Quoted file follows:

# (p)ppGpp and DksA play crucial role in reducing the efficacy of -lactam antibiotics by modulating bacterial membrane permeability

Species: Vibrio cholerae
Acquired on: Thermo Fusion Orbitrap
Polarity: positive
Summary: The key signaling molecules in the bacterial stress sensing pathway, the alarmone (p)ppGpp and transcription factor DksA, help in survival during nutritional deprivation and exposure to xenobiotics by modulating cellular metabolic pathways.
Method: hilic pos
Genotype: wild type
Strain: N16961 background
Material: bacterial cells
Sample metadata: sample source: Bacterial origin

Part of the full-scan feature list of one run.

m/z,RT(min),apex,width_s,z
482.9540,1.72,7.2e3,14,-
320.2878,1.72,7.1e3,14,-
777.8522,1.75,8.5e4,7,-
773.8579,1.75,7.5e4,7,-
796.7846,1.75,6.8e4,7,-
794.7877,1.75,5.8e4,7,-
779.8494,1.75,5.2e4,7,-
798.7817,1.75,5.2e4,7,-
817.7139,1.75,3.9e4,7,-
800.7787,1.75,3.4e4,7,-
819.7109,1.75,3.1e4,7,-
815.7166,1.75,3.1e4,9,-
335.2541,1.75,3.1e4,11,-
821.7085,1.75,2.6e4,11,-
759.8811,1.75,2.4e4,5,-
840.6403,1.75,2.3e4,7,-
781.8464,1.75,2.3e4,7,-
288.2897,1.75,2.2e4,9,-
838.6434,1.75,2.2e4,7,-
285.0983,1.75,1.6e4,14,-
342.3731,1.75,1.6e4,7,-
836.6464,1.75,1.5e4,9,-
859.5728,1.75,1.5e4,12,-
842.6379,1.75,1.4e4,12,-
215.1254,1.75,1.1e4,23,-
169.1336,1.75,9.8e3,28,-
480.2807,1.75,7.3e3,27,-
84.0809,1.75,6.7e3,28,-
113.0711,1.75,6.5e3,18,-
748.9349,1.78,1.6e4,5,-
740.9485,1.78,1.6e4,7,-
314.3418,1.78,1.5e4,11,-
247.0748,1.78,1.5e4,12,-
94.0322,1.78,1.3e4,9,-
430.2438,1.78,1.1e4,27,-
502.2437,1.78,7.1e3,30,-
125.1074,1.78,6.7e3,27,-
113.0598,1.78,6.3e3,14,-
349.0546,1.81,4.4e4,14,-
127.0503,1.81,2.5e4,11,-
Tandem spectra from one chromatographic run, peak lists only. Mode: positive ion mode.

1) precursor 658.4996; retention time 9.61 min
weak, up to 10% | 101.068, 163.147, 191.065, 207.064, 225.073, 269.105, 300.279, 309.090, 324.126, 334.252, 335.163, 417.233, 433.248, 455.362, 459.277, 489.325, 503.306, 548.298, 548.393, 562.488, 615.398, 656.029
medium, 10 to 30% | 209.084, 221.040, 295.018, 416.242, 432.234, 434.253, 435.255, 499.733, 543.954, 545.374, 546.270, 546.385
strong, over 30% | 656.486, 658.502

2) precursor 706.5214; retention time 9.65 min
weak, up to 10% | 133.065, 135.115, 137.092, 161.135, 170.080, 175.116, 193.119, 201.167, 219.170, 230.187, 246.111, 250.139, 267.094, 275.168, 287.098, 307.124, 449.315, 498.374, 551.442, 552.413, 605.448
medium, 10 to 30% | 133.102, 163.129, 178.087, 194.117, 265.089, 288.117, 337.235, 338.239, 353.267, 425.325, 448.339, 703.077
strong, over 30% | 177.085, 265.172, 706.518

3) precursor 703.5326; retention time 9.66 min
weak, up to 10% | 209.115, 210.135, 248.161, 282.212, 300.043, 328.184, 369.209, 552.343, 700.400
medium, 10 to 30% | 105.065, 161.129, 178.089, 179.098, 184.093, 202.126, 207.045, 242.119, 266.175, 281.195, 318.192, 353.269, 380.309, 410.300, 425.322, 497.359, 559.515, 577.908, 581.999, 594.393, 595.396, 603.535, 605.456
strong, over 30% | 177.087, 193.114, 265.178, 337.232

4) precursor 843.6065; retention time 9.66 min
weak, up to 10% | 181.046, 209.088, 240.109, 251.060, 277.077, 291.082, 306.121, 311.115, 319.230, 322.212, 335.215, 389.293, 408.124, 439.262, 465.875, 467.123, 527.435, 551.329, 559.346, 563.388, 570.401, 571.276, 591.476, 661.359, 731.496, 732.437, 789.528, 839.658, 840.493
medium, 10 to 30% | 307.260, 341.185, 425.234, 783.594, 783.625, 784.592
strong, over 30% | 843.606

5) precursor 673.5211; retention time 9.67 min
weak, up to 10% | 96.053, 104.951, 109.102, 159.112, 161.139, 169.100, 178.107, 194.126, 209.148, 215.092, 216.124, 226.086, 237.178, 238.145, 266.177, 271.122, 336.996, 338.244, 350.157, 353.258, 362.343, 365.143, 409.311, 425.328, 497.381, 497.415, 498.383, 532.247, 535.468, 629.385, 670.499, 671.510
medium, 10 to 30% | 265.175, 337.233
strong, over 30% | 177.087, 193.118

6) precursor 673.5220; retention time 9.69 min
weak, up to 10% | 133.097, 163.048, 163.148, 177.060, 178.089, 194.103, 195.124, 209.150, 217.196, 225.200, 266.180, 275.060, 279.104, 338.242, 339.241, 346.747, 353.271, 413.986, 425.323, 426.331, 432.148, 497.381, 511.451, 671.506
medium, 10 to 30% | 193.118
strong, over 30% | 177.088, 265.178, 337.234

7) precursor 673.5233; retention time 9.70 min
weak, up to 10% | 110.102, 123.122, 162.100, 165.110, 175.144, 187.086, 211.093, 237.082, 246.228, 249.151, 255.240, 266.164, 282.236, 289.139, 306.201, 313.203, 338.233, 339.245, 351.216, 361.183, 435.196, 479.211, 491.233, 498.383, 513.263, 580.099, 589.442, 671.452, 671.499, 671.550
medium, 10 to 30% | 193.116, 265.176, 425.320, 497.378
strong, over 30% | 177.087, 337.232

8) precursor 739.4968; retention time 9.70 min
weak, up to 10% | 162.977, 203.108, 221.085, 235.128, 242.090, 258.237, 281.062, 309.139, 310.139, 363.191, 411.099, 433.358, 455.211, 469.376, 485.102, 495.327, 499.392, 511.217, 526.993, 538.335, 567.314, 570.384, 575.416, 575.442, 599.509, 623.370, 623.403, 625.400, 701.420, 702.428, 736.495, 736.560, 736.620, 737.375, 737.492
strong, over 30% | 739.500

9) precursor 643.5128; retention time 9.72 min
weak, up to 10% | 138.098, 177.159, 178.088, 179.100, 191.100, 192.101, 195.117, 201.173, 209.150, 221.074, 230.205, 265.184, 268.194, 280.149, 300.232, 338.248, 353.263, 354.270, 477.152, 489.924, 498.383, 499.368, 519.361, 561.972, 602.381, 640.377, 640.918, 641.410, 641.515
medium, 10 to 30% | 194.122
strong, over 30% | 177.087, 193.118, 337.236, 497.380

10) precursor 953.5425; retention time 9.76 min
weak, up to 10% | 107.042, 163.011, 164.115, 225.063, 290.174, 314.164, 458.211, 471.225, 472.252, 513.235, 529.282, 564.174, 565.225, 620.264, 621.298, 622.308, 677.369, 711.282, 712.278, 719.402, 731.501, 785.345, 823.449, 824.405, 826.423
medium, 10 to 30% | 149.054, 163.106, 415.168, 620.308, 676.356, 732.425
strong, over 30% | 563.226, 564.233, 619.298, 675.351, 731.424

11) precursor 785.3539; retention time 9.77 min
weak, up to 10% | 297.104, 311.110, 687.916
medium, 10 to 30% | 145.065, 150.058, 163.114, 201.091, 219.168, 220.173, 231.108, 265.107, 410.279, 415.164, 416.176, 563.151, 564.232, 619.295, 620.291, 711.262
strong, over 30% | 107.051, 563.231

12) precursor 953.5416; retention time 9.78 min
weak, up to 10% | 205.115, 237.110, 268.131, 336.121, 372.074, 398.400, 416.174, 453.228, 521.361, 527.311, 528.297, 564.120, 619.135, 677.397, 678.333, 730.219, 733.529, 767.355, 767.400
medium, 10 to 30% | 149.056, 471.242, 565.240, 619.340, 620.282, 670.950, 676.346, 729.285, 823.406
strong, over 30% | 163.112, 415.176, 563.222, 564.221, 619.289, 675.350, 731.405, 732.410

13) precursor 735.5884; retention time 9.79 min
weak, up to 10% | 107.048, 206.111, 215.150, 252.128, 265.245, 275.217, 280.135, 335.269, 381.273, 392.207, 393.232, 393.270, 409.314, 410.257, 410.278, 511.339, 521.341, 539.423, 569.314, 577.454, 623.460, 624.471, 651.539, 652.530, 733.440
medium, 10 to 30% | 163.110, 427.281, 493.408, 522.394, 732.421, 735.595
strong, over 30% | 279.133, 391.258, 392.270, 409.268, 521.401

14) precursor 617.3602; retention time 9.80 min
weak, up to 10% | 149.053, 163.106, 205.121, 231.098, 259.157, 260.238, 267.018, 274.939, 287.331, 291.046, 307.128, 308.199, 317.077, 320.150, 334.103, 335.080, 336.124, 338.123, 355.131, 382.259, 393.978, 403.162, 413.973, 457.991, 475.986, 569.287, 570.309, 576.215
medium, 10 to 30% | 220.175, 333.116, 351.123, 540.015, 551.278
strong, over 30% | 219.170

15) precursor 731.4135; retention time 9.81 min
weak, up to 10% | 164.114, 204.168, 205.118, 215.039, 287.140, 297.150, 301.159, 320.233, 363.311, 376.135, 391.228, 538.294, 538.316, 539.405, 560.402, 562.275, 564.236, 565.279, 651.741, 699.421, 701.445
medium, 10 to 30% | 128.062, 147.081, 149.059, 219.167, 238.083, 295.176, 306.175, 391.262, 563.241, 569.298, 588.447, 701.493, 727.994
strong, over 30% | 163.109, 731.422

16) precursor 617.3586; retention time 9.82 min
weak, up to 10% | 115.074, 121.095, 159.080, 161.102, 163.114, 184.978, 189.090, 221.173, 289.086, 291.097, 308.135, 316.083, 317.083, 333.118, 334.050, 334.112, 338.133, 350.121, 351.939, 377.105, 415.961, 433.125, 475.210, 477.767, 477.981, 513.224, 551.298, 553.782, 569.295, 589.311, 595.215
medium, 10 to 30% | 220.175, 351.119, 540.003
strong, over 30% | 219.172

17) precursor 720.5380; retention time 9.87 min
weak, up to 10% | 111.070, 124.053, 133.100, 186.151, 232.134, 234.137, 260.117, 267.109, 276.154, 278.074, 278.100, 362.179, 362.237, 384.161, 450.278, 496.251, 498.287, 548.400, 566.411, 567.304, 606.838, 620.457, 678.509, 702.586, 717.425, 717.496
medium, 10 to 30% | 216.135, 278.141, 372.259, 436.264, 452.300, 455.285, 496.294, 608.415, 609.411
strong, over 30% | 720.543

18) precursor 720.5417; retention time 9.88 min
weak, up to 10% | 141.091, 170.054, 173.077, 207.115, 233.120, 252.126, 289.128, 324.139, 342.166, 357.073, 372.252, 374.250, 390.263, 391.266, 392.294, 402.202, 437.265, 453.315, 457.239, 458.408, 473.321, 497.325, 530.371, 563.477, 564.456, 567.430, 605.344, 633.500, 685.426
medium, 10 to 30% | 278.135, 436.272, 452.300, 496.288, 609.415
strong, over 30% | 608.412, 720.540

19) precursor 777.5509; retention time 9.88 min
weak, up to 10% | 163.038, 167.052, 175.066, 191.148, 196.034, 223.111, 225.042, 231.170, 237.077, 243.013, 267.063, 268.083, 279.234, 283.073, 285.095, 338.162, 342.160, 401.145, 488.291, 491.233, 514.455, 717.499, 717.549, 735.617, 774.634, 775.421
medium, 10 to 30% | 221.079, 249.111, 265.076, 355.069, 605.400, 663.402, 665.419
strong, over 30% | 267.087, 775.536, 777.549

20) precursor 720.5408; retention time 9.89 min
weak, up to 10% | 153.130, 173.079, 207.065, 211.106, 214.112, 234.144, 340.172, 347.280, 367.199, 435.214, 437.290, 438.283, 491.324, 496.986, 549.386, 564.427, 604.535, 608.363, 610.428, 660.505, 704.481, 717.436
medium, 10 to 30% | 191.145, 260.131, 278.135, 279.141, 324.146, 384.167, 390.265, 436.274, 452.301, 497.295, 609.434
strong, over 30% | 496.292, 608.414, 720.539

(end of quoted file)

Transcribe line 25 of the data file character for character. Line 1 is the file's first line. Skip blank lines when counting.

335.2541,1.75,3.1e4,11,-